(4) Conference of Parties to Stockholm Convention– international treaty on twelve most hazardous chemicals in the world (so called Persistent Organic Pollutants- POPs). The name indicates the place of origin of the convention, signed on 23 May 2001. It bans 8 pesticides and 2 industrial chemicals. It introduces the requirement to eliminate environmental pollution caused by polychlorinated dibenzo-p-dioxins and dibenzofurans (jointly known as dioxins) which appear for instance during incineration of chlorinated substances or as undesired byproduct of some chemical production processes. The Czech Republic signed the convention jointly with majority of EU member states, Ukraine and the USA already in 2001 in Stockholm. It has been so far ratified by 94 countries including the Czech Republic. The first Conference of Parties to the Stockholm Convention will take place in Uruguay in May 2005. The outcome of this Conference will determine if Stockholm Convention fulfills its aims, i.e. eliminates hazardous chemicals.
(5) Dioxins (polychlorinated dibenzo-p-dioxins and dibenzofurans, PCDD/Fs) - highly toxic substances harmful already in trace concentrations. They accumulate in fat tissues. Their concentration in environment increasesd also by a small dust particles. Long lasting exposure to the dioxins and PCB harms our immuneal and neurological system, increases the incidence of cancer, causes changes of endocrine system (mainly of thyroid gland) and of reproductive functions (mainly of male genitals). Other studies showed impacts on development process such as learning disabilities, reduced concentration ability and impacts on children’s behavior (hyperactivity). Dioxins accumulate in human body.
(6) Polychlorinated biphenyls (PCBs) have been produced as chemicals for industrial use since 1930. They are very stable chlorinated organic agents. They are water-insoluble, but they bind to fats. They have been used not only in transformer and condenser oils, in paints, in fluxes, but also for tracing papers, in inks and even in lipsticks. After 1984 when dioxin negative impact on human health were already widely recongised, the PCBs production in the former Czechoslovakia (in Chemko Strážské in Slovakia) was terminated. They are still present in transformers and condensers and belong to the most problematic materials in waste. Even at a very low concentration they damage human hormonal and immune systems. People, who have frequently come in contact with material containing high amounts of PCBs suffered later from chlorine acne, liver malfunction, experienced breathing problems etc.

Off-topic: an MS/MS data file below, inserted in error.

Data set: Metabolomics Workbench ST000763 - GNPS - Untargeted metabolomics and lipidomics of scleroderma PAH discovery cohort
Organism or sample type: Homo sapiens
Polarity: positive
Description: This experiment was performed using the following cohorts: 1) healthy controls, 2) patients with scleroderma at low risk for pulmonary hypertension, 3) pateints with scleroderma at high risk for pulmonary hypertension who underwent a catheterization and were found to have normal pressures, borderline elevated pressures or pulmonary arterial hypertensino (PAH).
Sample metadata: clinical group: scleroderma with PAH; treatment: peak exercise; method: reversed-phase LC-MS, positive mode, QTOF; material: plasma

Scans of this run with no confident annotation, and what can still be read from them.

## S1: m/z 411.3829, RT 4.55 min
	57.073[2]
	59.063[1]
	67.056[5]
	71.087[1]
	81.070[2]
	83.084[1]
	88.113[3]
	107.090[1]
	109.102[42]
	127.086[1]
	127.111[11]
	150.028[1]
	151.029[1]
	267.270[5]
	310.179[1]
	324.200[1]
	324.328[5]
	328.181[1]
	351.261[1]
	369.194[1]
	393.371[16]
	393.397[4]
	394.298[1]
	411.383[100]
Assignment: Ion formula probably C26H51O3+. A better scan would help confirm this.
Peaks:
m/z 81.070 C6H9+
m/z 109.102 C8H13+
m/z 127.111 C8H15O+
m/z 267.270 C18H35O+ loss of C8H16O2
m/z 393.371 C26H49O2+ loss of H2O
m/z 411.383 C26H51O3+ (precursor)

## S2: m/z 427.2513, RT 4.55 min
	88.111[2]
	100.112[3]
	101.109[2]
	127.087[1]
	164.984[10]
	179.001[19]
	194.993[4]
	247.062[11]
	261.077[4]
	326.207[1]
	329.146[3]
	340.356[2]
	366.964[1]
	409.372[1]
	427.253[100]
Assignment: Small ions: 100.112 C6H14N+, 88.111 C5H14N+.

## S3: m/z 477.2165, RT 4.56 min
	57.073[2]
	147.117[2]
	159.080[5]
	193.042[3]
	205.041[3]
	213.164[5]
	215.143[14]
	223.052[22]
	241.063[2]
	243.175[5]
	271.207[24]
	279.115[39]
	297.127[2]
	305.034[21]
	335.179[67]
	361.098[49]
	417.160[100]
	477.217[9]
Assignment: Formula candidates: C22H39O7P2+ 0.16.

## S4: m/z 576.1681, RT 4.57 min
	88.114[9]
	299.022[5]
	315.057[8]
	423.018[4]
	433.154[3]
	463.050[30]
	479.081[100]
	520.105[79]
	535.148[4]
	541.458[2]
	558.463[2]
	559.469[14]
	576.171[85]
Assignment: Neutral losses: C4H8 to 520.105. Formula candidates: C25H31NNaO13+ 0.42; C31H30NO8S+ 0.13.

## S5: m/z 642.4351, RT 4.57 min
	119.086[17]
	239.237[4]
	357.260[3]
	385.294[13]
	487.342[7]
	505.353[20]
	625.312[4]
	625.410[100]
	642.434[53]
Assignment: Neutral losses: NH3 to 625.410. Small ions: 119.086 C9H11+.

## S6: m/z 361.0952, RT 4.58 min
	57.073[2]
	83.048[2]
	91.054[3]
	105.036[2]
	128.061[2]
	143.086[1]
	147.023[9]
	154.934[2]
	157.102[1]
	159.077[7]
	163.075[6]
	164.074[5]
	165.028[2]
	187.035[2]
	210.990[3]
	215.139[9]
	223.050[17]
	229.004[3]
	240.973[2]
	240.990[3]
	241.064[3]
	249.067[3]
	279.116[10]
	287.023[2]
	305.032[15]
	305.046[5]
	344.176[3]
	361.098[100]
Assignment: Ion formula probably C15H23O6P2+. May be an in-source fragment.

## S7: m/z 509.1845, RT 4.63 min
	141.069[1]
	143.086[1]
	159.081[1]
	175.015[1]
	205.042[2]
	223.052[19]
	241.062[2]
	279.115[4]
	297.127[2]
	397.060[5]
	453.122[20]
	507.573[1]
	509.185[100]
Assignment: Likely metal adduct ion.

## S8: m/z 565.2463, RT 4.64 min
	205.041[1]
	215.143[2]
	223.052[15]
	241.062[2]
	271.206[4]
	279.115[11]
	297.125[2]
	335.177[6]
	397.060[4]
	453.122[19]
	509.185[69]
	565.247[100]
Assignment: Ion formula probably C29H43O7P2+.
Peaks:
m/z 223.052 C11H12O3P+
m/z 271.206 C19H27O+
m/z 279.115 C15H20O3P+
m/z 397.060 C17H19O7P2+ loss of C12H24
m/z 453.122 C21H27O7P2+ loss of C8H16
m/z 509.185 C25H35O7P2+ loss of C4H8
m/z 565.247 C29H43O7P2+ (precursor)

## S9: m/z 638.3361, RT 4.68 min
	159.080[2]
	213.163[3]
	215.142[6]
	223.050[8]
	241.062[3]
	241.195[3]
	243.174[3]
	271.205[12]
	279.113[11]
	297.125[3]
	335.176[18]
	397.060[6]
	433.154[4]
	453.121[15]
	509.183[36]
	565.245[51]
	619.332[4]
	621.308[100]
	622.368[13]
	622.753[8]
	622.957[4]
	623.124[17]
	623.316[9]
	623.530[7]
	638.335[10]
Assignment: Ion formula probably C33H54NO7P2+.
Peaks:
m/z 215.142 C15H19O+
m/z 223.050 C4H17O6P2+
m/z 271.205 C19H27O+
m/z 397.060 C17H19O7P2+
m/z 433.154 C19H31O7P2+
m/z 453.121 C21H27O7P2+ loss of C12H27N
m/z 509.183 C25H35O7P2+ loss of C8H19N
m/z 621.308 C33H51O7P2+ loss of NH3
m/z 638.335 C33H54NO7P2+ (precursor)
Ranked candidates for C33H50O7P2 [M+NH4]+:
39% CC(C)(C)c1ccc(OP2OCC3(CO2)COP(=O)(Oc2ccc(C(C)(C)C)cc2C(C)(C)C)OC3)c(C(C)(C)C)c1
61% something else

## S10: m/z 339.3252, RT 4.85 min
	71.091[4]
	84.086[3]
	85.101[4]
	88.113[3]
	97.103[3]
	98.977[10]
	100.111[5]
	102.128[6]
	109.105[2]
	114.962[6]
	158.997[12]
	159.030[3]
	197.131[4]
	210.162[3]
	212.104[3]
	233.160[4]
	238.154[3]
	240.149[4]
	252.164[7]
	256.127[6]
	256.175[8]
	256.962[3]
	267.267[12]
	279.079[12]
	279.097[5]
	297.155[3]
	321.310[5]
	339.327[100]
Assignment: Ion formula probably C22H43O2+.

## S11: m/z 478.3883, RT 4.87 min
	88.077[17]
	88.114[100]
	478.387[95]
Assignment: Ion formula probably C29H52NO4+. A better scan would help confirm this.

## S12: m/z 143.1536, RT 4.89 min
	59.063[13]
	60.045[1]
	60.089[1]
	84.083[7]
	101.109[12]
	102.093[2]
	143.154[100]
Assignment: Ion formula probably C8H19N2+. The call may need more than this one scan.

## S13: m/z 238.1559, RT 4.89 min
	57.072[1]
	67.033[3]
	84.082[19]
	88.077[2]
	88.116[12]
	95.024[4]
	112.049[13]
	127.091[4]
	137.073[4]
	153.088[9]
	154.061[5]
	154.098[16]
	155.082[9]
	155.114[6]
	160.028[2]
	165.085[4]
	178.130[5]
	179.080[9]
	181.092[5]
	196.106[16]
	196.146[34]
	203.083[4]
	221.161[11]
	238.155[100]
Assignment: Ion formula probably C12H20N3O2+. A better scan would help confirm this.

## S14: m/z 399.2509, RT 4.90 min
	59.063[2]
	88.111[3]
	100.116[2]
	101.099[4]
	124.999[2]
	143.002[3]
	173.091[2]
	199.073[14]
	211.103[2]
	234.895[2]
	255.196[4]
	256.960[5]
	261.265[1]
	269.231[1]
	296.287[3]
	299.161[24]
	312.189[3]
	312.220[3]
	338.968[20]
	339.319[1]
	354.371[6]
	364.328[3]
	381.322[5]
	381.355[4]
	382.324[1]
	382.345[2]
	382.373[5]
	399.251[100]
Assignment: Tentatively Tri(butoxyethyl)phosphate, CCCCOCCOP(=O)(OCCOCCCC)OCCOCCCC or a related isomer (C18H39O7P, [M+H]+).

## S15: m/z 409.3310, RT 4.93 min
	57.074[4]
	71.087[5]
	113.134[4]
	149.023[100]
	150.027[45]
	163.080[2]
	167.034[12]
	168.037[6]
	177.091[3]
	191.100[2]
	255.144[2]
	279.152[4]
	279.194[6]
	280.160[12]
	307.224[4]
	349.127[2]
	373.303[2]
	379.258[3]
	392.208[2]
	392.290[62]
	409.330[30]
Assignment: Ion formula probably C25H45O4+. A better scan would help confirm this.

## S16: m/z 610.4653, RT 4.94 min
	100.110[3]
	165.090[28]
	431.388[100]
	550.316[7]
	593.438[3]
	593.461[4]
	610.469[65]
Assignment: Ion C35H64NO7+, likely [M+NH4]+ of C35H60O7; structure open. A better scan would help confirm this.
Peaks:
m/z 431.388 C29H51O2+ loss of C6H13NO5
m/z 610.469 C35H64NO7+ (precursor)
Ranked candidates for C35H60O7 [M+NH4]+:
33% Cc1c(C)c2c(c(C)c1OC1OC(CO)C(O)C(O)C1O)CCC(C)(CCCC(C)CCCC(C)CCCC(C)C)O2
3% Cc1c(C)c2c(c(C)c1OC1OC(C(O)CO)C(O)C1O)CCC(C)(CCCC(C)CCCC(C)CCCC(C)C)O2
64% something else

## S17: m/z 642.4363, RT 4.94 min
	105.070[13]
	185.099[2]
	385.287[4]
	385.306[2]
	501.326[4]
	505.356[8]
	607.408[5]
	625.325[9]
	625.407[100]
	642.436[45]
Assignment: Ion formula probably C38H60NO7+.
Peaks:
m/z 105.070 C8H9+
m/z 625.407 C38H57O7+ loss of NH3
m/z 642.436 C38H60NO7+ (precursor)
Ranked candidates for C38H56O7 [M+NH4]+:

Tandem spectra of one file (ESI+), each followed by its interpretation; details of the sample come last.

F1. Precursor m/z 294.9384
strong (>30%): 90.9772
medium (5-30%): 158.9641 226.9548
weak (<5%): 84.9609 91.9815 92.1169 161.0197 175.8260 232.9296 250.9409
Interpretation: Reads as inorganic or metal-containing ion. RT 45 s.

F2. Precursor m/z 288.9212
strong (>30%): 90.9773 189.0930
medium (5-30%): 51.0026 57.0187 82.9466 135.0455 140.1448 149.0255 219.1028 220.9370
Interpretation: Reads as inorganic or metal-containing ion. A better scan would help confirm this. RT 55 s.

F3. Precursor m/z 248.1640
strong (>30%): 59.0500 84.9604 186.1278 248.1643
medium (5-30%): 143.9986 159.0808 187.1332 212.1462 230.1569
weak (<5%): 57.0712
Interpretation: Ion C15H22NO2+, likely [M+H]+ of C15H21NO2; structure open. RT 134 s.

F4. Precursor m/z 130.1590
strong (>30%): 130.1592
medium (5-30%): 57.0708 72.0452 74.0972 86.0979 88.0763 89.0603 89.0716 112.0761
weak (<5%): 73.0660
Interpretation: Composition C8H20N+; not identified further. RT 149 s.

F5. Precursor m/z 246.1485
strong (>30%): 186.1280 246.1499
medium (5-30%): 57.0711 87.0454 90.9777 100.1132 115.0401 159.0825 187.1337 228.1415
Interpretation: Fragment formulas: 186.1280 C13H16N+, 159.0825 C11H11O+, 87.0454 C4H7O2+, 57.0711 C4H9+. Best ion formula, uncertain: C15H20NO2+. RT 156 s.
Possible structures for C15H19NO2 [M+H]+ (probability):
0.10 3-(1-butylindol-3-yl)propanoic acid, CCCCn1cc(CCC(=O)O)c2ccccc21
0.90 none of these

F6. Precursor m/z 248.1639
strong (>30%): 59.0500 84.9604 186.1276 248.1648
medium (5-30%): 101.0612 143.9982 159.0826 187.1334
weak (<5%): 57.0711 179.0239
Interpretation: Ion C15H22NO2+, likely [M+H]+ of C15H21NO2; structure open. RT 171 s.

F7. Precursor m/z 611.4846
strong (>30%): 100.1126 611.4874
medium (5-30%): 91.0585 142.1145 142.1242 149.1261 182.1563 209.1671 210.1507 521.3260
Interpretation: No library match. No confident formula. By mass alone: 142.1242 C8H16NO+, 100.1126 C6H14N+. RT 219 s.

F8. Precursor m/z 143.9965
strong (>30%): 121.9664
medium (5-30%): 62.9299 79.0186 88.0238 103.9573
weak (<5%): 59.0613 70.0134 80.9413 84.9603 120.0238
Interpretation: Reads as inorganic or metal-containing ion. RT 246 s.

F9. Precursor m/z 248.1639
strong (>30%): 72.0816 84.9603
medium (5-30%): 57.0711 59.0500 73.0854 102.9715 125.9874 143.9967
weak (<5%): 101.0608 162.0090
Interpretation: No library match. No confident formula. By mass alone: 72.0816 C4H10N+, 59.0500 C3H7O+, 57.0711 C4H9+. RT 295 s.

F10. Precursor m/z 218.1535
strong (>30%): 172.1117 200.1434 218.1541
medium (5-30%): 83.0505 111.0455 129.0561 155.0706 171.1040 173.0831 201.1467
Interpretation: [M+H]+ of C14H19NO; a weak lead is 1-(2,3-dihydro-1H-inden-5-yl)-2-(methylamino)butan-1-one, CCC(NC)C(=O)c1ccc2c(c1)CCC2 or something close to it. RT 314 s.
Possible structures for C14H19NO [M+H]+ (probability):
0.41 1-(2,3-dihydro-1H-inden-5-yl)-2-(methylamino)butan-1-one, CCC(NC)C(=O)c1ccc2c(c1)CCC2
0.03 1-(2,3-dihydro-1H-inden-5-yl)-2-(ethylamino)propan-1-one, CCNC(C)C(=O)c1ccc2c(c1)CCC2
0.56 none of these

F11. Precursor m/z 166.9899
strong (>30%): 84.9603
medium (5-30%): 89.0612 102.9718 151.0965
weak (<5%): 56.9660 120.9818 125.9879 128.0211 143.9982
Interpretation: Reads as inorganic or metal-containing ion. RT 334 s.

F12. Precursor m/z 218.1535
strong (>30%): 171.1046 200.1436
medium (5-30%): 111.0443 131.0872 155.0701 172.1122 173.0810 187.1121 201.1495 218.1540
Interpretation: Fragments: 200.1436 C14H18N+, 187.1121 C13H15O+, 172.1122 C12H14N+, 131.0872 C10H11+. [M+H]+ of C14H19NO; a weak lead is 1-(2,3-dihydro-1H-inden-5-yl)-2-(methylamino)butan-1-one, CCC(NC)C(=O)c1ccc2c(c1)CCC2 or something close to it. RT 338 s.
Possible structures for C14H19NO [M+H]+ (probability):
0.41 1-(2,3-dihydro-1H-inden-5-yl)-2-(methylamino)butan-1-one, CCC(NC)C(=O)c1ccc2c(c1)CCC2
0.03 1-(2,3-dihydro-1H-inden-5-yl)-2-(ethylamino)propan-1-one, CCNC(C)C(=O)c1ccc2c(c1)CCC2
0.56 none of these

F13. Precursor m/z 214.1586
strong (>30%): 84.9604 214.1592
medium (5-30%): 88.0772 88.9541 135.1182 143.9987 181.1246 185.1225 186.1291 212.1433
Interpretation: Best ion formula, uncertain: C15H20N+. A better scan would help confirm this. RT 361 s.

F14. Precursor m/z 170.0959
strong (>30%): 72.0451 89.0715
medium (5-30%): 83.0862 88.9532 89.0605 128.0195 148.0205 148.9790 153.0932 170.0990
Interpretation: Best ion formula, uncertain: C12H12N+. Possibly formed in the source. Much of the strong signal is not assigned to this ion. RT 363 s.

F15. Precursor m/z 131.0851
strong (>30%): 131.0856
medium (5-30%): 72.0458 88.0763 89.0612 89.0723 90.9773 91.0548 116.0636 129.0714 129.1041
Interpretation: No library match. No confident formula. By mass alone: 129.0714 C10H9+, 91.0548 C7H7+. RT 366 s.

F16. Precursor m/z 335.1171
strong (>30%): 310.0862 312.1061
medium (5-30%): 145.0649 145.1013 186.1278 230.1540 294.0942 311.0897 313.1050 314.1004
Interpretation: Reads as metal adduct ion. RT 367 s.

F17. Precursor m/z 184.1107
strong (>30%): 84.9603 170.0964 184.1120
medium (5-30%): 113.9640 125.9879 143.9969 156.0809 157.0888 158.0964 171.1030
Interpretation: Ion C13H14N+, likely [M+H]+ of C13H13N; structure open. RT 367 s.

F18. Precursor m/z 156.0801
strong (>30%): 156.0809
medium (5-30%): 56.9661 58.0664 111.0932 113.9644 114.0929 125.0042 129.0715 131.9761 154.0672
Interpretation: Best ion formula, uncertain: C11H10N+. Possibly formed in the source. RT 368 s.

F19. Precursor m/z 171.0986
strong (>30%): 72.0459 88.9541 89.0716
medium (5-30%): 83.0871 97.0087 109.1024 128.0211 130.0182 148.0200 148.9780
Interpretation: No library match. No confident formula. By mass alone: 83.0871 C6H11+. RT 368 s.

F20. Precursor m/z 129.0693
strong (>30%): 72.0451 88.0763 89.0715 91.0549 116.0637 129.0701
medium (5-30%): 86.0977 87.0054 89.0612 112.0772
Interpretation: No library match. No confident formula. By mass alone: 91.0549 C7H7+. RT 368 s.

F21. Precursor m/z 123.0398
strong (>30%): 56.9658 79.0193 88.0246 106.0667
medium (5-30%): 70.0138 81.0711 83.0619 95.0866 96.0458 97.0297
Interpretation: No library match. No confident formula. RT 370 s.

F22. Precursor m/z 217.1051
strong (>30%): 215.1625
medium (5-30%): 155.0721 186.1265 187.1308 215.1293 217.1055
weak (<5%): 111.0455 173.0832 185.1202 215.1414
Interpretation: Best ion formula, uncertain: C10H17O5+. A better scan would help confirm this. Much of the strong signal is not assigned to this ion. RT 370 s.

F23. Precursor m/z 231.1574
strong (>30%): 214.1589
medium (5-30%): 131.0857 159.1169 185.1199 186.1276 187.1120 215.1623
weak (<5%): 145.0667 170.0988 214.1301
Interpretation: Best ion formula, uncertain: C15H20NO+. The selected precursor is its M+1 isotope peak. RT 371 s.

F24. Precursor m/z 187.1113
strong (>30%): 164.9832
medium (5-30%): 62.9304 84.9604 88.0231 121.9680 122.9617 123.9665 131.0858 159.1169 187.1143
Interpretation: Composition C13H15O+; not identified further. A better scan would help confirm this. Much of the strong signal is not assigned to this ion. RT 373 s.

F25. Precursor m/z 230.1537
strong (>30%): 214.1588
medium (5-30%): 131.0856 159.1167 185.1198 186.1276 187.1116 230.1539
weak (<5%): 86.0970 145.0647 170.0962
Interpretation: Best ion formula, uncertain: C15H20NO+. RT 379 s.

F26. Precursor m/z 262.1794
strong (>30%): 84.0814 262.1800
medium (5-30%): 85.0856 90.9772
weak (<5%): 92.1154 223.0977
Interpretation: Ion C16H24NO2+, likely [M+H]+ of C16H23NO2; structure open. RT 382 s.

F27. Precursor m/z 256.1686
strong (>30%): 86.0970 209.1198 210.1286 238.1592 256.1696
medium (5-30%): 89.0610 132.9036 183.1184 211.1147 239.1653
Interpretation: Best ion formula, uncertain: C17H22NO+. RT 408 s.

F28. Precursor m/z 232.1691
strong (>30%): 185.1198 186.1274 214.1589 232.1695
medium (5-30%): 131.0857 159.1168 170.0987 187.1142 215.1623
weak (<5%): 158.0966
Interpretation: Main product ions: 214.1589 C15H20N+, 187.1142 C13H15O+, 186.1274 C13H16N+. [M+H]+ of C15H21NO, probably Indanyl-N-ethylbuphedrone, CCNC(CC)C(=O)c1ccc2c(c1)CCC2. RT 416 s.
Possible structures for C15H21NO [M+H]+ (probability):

(7) Hexachlorobenzene (HCB) – previously produced as pesticide or for technical use. It is used till nowadays as an intermediate product in chemical plant Spolchemie in Ústí nad Labem. Similarly to dioxins and PCBs it is being created as undesired byproduct for instance during incineration of chlorinated chemicals. Its impacts on human health are comparable to PCBs and dioxins – it negatively influences immune and hormonal system.
(8) Lindan is organochlorine pesticide (OCPs), often compared with DDT due to its properties but, compared to DDT, it is more soluble in water – thanks to this property, lindan was used for seeds protection against soil insects. It is also used in pharmaceuticals – for instance in shampoos against lice (ectoparazites). In India its use was recently recommneded to prevent expansion of malaria as the cheapest DDT substitute . Lindan has many acute and permanent impacts on human health. According to Czech government regulation No. 258/2001 Coll. it has been classified as a toxic chemical toxic to the environment. The so called Risk phrases state that it is toxic for breathing, in contact with skin and during its use. It irritates eyes and skin. Accute contact with lindan has similar symptoms for humans as it has for the insects – it harms the central nervous system. People’s exposure to lower concentrations causes headaches, irritation of mucous membranes or flaccidity of muscles. Long-term exposure negatively impacts the nervous system and causes liver hypertrophy. The lethal dose is a half of a tea spoon (0,7-1,4g) for a healthy individual.
(9) Polybrominated diphenylethers (PBDEs) belong to a group of brominated flame retardants (BFRs) used for instance in consumer electronics, carpets or in polyurethan foams in furniture. Many studies proved these chemicals to bio-accumulate in animal fats similarly to PCBs. For instance, tissues of Swedish falcons contained the same concentrations that caused nerve dysfunctions to laboratory rats. An expert team of the Institute of Chemical Technology in Prague found these chemicals in breath milk of Czech women (see press release by Arnika on November - 23 - 2004).